McCarthy's Musings: Robbie Keane's complex transfer to LA Galaxy tested MLS regulations

In order to seal the signature of the former Tottenham striker, Los Angeles had to navigate through and comply with MLS regulations to open a Designated Player slot for him.
It likely took MLS executives a matter of seconds to throw their support behind Los Angeles' bid to sign Robbie Keane from Tottenham Hotspur during the summer transfer window.

Keane, after all, fits the traditional Designated Player model perfectly. He doesn't possess the cachet of David Beckham or Thierry Henry (who does, really?), but he boasts significant name recognition within the American soccer community for his goalscoring exploits in the English Premier League.

Given his age (31) and the current status of his international career (Ireland captain and national icon), he isn't crossing the pond for a kickabout and a vacation with Becks. Most importantly, he has retained enough of his pace and his predatory instincts to make an instant and explosive impact in a league still in dire need of top level players.

All of those positives came with one associated complication that ate up a significantly larger period of time for MLS and Los Angeles officials over the past week or so: the Galaxy had to find a way to add Keane to its roster without raising too many concerns within league circles about the manner of his arrival or the method behind Juan Pablo Angel's departure to Chivas USA.

“What's going to have to happen before he's officially added to the roster is that the Galaxy is going to have to clear that budget space and clear that DP slot as well,” MLS executive vice president of competition and player relations Todd Durbin explained during a conference call on Tuesday afternoon. “Once they complete both of those things, then they are free to add Robbie to the roster.”*

(* – Of course, Los Angeles and investor/operator AEG will also have pay Keane's off-budget salary number and the transfer fee to Spurs. It represents a significant outlay in MLS circles, to say the least.)

The mechanics of adding a Designated Player in midseason make the first portion of the two-part process fairly straightforward.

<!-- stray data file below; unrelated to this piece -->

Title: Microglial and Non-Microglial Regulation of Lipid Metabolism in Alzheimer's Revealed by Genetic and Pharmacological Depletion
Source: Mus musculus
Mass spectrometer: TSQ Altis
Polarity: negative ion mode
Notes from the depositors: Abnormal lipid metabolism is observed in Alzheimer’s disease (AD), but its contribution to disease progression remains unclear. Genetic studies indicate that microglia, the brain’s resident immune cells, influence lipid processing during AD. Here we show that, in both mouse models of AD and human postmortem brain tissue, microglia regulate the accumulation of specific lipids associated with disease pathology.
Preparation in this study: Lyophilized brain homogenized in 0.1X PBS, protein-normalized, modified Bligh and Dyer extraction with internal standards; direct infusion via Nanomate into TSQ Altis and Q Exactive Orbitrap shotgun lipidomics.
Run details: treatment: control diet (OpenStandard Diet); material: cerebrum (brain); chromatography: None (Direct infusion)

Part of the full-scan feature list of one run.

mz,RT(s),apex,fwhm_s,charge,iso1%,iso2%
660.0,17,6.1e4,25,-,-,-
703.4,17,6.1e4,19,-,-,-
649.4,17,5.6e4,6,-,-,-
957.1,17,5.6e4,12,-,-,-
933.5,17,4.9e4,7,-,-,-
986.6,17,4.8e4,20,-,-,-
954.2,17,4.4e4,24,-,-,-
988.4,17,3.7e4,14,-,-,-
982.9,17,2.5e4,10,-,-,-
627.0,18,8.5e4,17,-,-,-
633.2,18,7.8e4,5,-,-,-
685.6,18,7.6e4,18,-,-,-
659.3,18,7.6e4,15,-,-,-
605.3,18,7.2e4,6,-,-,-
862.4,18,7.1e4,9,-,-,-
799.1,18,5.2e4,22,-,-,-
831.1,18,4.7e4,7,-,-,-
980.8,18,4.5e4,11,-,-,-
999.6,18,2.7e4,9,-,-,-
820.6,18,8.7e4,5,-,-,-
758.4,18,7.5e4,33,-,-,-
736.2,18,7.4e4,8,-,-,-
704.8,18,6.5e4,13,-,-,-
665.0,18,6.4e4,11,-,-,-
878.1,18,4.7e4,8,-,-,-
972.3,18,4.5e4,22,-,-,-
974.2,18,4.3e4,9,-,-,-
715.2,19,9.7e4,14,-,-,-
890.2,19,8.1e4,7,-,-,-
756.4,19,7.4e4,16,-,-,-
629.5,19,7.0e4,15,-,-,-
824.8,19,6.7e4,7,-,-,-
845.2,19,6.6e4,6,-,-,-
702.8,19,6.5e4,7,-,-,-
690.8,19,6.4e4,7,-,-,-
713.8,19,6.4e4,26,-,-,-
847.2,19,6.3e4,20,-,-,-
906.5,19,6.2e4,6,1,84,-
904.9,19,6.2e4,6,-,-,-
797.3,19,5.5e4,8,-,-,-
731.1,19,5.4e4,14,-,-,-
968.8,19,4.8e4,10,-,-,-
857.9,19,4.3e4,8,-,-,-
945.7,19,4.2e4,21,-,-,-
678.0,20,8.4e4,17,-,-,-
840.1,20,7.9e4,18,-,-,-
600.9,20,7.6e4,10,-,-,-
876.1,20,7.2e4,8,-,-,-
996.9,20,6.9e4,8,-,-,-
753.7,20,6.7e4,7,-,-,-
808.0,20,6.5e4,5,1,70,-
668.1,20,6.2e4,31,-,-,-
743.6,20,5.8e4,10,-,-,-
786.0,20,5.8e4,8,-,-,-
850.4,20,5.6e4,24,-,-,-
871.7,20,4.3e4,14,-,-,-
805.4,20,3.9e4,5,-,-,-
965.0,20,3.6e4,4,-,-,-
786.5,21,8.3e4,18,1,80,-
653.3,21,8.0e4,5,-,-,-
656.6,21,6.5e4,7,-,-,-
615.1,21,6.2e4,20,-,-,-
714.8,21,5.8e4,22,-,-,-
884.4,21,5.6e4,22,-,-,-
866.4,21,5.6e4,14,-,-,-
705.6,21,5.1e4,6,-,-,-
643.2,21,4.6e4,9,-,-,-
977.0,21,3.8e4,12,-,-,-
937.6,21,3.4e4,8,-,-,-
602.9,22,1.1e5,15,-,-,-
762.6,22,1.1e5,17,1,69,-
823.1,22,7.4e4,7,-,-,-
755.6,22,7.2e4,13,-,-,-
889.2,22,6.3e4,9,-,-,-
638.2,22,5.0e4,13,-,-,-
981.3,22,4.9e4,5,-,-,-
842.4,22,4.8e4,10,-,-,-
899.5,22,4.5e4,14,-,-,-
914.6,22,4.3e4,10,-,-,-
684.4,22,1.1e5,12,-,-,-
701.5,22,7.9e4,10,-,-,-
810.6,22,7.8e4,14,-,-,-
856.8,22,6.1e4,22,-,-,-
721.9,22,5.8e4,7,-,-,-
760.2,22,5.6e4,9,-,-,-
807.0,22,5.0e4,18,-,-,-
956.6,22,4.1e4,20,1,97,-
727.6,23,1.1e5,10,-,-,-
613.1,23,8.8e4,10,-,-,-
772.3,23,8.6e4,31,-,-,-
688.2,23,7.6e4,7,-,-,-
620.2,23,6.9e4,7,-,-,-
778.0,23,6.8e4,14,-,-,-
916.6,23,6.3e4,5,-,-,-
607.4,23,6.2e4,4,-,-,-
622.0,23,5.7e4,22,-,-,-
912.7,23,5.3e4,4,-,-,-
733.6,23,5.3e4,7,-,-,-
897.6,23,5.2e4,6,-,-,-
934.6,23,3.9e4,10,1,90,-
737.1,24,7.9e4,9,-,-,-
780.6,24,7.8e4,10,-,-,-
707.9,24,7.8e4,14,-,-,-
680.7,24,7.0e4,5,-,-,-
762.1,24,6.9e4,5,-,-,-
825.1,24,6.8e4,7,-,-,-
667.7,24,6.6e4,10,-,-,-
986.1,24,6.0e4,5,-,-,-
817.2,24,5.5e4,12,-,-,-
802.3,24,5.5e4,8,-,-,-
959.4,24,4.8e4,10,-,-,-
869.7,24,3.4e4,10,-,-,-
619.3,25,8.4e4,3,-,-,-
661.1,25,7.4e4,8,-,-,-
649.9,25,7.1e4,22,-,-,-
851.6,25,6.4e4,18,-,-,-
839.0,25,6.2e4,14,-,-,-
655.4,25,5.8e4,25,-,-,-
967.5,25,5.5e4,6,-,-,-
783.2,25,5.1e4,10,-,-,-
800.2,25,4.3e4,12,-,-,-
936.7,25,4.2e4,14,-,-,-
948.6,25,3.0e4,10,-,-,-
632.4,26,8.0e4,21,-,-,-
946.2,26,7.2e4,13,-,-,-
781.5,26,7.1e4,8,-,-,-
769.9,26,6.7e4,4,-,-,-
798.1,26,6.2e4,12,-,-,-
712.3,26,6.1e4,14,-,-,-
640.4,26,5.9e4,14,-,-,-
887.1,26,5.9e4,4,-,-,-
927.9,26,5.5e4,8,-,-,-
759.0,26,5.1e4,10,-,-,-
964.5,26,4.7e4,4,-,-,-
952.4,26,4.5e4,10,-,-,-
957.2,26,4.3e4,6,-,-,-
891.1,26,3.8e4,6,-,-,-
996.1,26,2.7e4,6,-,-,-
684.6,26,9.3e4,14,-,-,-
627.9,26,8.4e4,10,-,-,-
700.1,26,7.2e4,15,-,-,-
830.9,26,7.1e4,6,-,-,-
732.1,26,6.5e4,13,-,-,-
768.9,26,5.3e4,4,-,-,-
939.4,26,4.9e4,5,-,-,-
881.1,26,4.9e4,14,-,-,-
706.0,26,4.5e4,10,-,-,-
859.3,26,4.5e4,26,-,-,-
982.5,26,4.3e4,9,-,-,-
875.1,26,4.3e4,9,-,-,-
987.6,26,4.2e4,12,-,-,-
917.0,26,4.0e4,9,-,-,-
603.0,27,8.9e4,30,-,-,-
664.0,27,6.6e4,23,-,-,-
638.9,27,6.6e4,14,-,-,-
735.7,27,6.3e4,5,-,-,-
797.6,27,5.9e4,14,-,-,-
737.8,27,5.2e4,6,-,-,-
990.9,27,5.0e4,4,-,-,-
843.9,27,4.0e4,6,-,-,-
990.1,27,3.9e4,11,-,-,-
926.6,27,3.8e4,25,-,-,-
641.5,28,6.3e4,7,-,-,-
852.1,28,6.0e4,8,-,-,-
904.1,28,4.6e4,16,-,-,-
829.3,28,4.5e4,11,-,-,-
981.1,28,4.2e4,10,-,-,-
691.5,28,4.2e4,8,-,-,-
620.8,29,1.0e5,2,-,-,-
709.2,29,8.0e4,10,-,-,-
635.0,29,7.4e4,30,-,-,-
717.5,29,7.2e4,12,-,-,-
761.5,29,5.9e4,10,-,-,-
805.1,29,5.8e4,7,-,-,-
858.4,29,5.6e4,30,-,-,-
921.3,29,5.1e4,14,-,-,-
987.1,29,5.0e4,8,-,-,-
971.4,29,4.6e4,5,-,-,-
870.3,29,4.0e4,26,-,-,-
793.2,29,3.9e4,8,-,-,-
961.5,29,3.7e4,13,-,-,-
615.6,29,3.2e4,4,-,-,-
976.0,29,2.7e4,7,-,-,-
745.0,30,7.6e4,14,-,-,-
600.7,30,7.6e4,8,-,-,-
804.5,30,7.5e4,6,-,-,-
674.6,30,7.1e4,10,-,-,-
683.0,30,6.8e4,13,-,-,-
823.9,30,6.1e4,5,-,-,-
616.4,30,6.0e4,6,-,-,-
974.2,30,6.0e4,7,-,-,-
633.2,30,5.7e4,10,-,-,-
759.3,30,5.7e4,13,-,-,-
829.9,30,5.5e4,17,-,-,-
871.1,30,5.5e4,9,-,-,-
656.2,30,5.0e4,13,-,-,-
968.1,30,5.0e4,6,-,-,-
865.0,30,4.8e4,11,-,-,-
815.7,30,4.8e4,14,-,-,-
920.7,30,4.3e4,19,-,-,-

Los Angeles started the season with three Designated Players: Angel, Beckham and Landon Donovan. Each of those three players originally counted against the salary budget at the standard DP charge of $335,000.* Midseason DP signings, however, are placed on a team's salary budget at the discounted rate of $167,500. Therefore, the Galaxy would create enough salary budget room to absorb Keane's arrival simply by making the mandatory move to dispatch one of its three DPs.

(* – Clubs may use allocation money to buy down the budget charge of a Designated Player, though the DP must carry a minimum budget charge of $150,000. Remember this point: it will come up again.)

As expected, the Galaxy wanted to send Angel (three goals and one assist) elsewhere to create the necessary DP slot for Keane.

The proposal appears simple on its face, but it is quite complicated given the restrictions on player movement. Los Angeles couldn't buy out the remainder of Angel's fully guaranteed deal ($1,250,000 in guaranteed compensation for 2011, according to MLS Players Union documents) or waive him because it would still have to carry his DP budget charge even if he left the team.*  In essence, the Galaxy had two options: it could convince Angel to retire or it could trade him to another team while possessing no leverage whatsoever.

(* – Clubs are allowed to buy out the guaranteed contract of one player during the offseason to free up the corresponding budget room. This move does come at a cost: the investor/operator must personally fund the deal. The option is not available to teams during the season, presumably because it would create a significant competitive advantage for well-heeled clubs. MLS can and does settle with individual players on guaranteed contracts who are waived to create a roster spot, but that approach didn't appear to be an option here for several reasons – mostly relating to using the DP slot – in this case. Even if the league reaches a settlement with a player who is waived, the amount of the settlement counts against the club's salary budget.)